To cinch her victory in the District 98 runoff on Saturday, Aimee Adatto Freeman consolidated her base in the Audubon and university-area neighborhoods to sweep every precinct between Jefferson and Carrollton avenues. District-wide, Freeman won 42 precincts on Saturday to Kea Sherman’s 10. Freeman won all but one of the 37 where she had placed first in October’s crowded six-person primary, adding five where Carlos Zervigon had led and one where Ravi Sangisetty had placed first. Sherman held on to all six of those where she led in the primary in Freret and west Carrollton, and added four more nearby: two where Zervigon had led, one of Sangisetty’s, and one where Freeman had led in October. The bellwether precinct — where Freeman won 57.8 percent of the vote, most similar to her total across the district — was Ward 13 Precinct 15 in Broadmoor (along Claiborne between Jefferson and Napoleon).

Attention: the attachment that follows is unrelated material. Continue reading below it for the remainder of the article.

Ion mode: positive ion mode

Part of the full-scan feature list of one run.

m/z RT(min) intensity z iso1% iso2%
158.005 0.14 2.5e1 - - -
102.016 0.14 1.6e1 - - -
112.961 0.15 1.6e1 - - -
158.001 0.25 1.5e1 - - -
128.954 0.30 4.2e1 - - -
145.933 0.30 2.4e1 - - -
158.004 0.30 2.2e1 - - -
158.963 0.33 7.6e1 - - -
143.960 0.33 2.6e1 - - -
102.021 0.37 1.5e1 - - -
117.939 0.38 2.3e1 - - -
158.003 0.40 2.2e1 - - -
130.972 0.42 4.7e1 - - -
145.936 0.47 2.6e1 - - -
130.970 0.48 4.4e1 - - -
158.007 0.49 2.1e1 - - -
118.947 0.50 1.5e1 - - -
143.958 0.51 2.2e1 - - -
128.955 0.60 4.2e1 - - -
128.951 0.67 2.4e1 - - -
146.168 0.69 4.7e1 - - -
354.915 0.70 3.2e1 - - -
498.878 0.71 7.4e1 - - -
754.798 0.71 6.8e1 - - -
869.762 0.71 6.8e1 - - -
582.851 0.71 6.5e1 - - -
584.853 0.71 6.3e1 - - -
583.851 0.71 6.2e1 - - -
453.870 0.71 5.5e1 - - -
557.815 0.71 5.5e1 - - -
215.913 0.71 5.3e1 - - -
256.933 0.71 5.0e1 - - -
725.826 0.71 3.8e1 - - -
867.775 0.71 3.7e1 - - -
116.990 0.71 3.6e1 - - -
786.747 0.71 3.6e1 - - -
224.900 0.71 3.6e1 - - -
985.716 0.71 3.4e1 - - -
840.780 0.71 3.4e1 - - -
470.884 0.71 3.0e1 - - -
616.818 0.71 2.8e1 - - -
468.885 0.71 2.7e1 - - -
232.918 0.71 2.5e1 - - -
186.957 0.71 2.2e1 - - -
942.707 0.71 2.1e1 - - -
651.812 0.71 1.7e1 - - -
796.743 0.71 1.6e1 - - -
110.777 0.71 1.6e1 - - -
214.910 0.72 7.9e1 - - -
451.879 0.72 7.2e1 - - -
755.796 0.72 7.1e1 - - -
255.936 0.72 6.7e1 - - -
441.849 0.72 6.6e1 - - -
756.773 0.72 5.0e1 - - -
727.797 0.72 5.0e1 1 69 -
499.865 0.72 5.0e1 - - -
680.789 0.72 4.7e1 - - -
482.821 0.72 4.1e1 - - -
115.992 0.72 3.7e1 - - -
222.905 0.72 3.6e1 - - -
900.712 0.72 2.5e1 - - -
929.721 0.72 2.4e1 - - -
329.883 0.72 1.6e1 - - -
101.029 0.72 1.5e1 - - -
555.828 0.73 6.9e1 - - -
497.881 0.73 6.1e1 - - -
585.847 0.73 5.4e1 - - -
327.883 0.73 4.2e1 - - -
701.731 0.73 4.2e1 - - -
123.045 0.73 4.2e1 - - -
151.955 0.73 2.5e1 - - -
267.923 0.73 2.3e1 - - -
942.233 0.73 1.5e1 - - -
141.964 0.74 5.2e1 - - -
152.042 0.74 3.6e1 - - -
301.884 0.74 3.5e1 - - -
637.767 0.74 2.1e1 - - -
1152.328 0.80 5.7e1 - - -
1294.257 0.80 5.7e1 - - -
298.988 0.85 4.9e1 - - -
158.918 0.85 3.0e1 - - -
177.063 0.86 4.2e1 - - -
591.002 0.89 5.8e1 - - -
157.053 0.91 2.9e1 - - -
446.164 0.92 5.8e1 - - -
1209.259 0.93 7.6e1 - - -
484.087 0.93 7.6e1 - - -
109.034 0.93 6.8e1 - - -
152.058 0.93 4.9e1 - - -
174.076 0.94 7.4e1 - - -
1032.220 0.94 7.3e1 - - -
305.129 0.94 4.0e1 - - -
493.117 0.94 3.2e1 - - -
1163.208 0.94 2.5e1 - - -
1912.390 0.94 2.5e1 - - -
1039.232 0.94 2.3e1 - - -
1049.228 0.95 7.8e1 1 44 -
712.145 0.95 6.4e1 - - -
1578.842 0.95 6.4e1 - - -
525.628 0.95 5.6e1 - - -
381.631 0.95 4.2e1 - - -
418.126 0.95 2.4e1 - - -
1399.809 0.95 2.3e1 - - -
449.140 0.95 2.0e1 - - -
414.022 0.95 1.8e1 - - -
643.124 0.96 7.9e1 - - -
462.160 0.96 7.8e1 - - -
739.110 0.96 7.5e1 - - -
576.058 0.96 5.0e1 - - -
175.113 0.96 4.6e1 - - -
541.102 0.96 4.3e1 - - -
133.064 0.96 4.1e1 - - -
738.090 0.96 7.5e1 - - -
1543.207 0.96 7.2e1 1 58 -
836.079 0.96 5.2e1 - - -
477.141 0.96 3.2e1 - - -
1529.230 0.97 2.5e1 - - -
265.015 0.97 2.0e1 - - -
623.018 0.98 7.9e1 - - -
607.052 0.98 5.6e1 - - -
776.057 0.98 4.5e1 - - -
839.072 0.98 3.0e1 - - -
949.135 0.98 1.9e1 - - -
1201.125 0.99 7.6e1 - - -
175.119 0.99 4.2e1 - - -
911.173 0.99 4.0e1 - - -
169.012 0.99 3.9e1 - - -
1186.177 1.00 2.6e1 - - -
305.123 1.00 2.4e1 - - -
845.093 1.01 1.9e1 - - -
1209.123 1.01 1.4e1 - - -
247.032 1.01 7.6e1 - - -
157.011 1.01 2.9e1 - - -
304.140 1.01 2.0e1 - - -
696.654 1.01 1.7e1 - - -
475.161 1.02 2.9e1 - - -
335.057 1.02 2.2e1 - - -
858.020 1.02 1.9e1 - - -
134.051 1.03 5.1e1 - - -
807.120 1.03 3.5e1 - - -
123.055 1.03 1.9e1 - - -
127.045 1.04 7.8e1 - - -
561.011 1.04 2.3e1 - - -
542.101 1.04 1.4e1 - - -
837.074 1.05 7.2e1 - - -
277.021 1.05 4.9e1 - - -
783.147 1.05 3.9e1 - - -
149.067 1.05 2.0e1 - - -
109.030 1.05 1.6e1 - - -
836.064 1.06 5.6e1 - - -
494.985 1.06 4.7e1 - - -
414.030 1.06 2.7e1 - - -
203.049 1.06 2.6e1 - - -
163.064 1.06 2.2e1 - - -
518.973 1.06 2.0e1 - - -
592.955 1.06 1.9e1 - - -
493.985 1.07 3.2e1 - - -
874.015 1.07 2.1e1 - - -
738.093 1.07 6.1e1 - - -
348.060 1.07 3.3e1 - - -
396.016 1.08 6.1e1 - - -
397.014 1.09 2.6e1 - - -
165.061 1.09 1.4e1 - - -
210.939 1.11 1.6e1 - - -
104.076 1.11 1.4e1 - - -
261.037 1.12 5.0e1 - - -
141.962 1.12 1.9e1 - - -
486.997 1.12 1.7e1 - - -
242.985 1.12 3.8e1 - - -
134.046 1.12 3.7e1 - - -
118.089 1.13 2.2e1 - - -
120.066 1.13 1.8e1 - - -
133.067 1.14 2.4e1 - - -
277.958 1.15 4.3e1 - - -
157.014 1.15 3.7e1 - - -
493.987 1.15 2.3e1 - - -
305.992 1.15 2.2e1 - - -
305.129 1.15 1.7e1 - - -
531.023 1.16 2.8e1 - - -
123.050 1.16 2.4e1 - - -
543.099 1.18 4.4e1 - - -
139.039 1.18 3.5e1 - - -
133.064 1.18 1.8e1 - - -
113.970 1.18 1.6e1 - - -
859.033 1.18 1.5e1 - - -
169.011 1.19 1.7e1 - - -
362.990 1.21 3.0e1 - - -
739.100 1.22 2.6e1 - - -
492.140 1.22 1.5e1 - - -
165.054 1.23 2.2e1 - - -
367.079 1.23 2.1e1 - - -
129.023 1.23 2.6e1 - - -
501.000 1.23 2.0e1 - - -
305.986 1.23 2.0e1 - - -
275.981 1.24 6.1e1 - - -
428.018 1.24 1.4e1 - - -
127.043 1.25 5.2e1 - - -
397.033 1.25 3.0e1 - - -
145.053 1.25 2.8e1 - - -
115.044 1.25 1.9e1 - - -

Landry picked up nearly every precinct led by Dinkler to win District 91

The October primary for the District 91 seat in the state House of Representatives was nearly a three-way tie in votes cast between Robert McKnight, Mandie Landry and third-place finisher Carling Dinkler. To secure her victory in the runoff Saturday night, Landry picked up nearly every precinct where Dinkler had led — ultimately holding McKnight to the same number of precincts where he led in the primary. In October, McKnight led in 23 precincts of the district’s 53 voting precincts. Dinkler led in 17; Landry led in 12 and Dinkler and Landry tied exactly in one. On Saturday, Landry won 30 of the 53.